"According to the ICRC figures, contrary to the State Department assertion, this decline was also evident in the Jaffna District. Notwithstanding the access the US State Department has had to the confidential report shared by the ICRC with GOSL, through its Embassy in Colombo, it is deeply regretted that the US State Department appears to have ignored the improvement on the ground and relied on dubious sources which also feed the LTTE propaganda machine."

Did the Foreign Ministry tell the truth when it said that the ICRC had declared "a distinct downward trend in disappearances and unexplained killings"?
Alternatively, was this simply a blunder from someone's inability to comprehend? The answers may not be known. Nevertheless, the reason for these questions is obvious. The ICRC, shocking enough, has strongly denied saying anything like that.

In a statement issued simultaneously from Colombo and Geneva on Wednesday (March 16), the ICRC declared it "strongly objects to misleading public references to its confidential findings in disappearances that were included in a recent statement by the Sri Lankan Ministry of Foreign Affairs." The ICRC deplored "the publication and sharing of confidential reports submitted exclusively to the Sri Lankan authorities and the Foreign Ministry's misrepresentation of its overall findings and its dialogue with the Government."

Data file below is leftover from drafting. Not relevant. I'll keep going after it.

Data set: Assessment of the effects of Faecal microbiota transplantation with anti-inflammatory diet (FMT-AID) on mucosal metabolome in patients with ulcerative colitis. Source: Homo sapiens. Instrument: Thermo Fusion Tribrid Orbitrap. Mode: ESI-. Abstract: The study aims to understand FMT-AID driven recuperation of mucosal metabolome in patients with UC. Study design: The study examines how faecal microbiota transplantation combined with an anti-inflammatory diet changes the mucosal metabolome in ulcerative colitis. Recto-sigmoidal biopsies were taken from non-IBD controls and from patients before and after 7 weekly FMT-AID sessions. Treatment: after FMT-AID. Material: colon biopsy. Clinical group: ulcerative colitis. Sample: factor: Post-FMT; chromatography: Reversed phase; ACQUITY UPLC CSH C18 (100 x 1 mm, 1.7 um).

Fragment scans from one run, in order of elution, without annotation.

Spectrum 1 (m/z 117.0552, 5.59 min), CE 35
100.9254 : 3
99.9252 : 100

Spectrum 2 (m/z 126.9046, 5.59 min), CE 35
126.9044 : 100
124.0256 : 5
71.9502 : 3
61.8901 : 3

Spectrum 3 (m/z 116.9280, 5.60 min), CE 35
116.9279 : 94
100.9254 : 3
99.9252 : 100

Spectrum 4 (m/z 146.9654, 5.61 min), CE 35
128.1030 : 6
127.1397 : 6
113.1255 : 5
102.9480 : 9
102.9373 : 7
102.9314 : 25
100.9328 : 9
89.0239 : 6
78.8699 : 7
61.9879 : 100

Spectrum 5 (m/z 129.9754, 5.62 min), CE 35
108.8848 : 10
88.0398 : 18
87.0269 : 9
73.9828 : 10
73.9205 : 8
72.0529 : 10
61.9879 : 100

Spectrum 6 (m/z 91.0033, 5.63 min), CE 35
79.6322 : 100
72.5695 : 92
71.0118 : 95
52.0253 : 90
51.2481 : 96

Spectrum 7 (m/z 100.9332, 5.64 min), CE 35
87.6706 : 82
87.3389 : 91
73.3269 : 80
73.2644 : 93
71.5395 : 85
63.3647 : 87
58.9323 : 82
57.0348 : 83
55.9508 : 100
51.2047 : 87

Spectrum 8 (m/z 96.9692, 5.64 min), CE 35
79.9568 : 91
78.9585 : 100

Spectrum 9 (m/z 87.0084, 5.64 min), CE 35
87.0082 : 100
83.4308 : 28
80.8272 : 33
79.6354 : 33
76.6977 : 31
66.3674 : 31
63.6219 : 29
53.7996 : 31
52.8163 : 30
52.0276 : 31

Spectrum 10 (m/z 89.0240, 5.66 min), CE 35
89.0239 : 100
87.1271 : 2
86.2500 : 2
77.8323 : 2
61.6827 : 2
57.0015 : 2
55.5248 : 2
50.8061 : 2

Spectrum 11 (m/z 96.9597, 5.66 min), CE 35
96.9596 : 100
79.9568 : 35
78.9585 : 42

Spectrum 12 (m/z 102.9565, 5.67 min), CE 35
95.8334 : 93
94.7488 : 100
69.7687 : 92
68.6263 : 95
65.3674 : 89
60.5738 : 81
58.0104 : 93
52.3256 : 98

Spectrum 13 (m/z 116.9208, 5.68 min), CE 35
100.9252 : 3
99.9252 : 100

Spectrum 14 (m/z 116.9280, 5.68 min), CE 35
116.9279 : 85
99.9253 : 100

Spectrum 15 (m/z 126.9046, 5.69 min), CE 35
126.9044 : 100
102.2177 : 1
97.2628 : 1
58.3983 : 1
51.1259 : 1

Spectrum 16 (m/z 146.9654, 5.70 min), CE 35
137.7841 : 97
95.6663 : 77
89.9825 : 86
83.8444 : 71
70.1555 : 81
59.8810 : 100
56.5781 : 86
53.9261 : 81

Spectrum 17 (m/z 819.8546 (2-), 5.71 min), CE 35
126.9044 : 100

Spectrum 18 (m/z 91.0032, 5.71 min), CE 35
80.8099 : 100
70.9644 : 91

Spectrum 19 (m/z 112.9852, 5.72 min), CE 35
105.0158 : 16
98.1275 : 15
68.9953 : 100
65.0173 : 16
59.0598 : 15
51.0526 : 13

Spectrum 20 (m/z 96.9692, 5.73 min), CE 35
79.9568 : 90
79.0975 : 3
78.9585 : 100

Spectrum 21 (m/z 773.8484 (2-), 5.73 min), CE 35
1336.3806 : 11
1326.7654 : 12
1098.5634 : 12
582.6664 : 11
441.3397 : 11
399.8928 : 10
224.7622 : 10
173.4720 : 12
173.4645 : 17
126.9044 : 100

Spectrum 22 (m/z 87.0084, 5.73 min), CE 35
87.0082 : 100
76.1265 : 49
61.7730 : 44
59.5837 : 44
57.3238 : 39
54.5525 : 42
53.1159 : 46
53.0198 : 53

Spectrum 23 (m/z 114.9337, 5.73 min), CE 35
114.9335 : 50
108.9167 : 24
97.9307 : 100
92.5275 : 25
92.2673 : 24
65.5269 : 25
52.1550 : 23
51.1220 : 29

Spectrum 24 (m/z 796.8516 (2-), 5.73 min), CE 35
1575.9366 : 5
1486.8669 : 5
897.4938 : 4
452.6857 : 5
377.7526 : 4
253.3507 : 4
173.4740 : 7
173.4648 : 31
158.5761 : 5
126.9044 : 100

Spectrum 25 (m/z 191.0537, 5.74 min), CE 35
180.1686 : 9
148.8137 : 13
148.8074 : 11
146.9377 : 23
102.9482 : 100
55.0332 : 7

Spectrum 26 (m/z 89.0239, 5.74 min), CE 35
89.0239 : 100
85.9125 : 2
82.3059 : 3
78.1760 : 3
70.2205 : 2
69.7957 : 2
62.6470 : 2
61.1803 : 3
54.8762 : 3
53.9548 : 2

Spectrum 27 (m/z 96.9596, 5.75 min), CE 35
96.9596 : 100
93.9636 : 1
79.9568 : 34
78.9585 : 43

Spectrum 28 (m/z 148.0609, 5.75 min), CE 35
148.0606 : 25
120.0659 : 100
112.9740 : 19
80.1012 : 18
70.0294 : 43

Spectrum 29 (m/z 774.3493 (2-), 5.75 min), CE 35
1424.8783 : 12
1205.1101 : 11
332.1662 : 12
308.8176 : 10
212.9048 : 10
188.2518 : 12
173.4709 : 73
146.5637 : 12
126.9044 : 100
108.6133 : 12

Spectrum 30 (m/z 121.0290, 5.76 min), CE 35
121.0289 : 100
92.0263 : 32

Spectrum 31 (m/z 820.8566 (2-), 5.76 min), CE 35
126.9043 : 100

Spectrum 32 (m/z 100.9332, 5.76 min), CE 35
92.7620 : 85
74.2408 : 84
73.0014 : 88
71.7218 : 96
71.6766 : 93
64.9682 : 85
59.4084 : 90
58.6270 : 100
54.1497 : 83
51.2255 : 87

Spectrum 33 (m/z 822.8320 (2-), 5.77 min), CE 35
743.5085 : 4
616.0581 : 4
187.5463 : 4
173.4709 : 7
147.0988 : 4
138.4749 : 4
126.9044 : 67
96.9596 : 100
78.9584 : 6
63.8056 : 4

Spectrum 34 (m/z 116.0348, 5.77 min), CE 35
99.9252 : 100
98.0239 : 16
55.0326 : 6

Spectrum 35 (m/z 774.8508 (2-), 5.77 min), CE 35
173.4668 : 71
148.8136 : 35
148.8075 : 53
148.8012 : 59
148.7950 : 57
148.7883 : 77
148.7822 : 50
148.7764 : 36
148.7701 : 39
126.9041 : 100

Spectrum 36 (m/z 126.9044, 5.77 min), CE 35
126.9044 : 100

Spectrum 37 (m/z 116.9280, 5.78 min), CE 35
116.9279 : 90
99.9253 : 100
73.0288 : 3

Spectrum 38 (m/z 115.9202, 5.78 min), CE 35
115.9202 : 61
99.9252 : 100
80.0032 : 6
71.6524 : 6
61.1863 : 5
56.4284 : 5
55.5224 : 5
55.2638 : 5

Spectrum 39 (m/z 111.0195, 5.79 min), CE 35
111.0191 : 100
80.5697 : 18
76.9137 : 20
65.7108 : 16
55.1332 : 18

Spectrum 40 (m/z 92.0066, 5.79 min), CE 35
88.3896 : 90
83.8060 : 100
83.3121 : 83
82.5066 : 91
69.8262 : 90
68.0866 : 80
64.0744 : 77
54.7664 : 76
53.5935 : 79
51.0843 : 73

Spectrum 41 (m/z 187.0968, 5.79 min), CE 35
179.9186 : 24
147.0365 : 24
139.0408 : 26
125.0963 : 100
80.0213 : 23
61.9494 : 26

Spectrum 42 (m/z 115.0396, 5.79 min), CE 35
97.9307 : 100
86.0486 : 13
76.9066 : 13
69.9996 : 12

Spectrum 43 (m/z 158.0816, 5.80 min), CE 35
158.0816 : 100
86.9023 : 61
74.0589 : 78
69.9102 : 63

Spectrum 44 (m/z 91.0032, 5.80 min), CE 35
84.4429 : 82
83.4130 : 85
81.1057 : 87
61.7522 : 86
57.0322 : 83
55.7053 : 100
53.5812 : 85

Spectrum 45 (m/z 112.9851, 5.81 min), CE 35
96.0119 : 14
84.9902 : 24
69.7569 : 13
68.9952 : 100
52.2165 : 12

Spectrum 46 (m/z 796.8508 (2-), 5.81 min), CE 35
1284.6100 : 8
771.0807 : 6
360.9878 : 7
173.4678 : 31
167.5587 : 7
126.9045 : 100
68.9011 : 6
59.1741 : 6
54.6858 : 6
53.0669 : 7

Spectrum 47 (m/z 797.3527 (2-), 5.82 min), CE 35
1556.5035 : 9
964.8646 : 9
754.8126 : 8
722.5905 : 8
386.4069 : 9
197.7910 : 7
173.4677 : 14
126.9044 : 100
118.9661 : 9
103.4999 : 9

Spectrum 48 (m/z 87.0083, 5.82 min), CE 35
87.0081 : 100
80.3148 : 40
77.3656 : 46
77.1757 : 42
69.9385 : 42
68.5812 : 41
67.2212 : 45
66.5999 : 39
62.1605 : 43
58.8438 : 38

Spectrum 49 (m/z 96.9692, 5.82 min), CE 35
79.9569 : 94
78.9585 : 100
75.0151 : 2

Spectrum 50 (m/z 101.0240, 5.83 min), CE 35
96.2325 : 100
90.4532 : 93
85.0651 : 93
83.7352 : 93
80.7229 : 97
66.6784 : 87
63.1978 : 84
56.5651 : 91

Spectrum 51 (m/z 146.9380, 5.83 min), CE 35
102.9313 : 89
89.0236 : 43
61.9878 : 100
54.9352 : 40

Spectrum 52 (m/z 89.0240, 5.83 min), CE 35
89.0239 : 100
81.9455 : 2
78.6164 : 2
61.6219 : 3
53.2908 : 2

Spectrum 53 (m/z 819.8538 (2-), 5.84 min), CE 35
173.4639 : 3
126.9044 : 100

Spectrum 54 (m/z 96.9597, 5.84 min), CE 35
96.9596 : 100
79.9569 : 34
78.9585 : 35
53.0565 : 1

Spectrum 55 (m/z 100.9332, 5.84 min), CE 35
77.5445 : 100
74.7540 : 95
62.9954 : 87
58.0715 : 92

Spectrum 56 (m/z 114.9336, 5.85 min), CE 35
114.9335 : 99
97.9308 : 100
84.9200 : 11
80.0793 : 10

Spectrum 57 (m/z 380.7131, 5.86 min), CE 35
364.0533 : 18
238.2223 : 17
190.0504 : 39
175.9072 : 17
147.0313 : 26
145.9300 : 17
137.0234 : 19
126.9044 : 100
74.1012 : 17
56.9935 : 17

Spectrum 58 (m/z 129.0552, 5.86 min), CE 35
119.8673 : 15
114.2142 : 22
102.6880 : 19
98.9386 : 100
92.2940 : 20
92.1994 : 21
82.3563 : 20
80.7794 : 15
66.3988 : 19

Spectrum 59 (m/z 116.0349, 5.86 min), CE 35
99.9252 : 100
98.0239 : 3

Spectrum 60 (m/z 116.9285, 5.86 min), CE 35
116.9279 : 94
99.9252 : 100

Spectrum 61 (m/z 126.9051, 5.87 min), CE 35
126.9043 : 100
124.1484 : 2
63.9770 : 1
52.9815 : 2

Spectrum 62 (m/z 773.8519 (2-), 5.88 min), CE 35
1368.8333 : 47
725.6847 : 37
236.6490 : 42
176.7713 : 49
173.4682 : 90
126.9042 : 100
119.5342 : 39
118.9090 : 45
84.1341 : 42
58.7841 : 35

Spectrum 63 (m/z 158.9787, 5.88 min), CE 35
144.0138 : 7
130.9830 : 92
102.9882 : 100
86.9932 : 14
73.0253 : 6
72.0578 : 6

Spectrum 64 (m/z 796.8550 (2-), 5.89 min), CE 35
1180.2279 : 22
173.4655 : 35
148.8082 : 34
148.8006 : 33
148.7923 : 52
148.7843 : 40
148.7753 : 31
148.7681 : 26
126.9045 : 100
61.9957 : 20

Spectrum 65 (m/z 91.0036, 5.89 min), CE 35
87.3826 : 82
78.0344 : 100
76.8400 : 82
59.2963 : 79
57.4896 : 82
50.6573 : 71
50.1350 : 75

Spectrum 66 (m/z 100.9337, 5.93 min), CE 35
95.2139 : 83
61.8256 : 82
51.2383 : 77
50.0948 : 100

That is embarrassing enough for a Government fighting to defend its human rights record. However, worst were the comments made in the ICRC statement by Jacques de Maio, head of operations for South Asia. "Extra-judicial killings and disappearances are part of a terrible pattern of abuse in Sri Lanka, which must be stopped," he was quoted as saying. "The ICRC strives to bring this about through its confidential and direct dialogue with the authorities concerned. For this reason, we prefer not to enter into a public debate on the number of disappearances in Sri Lanka," the statement said.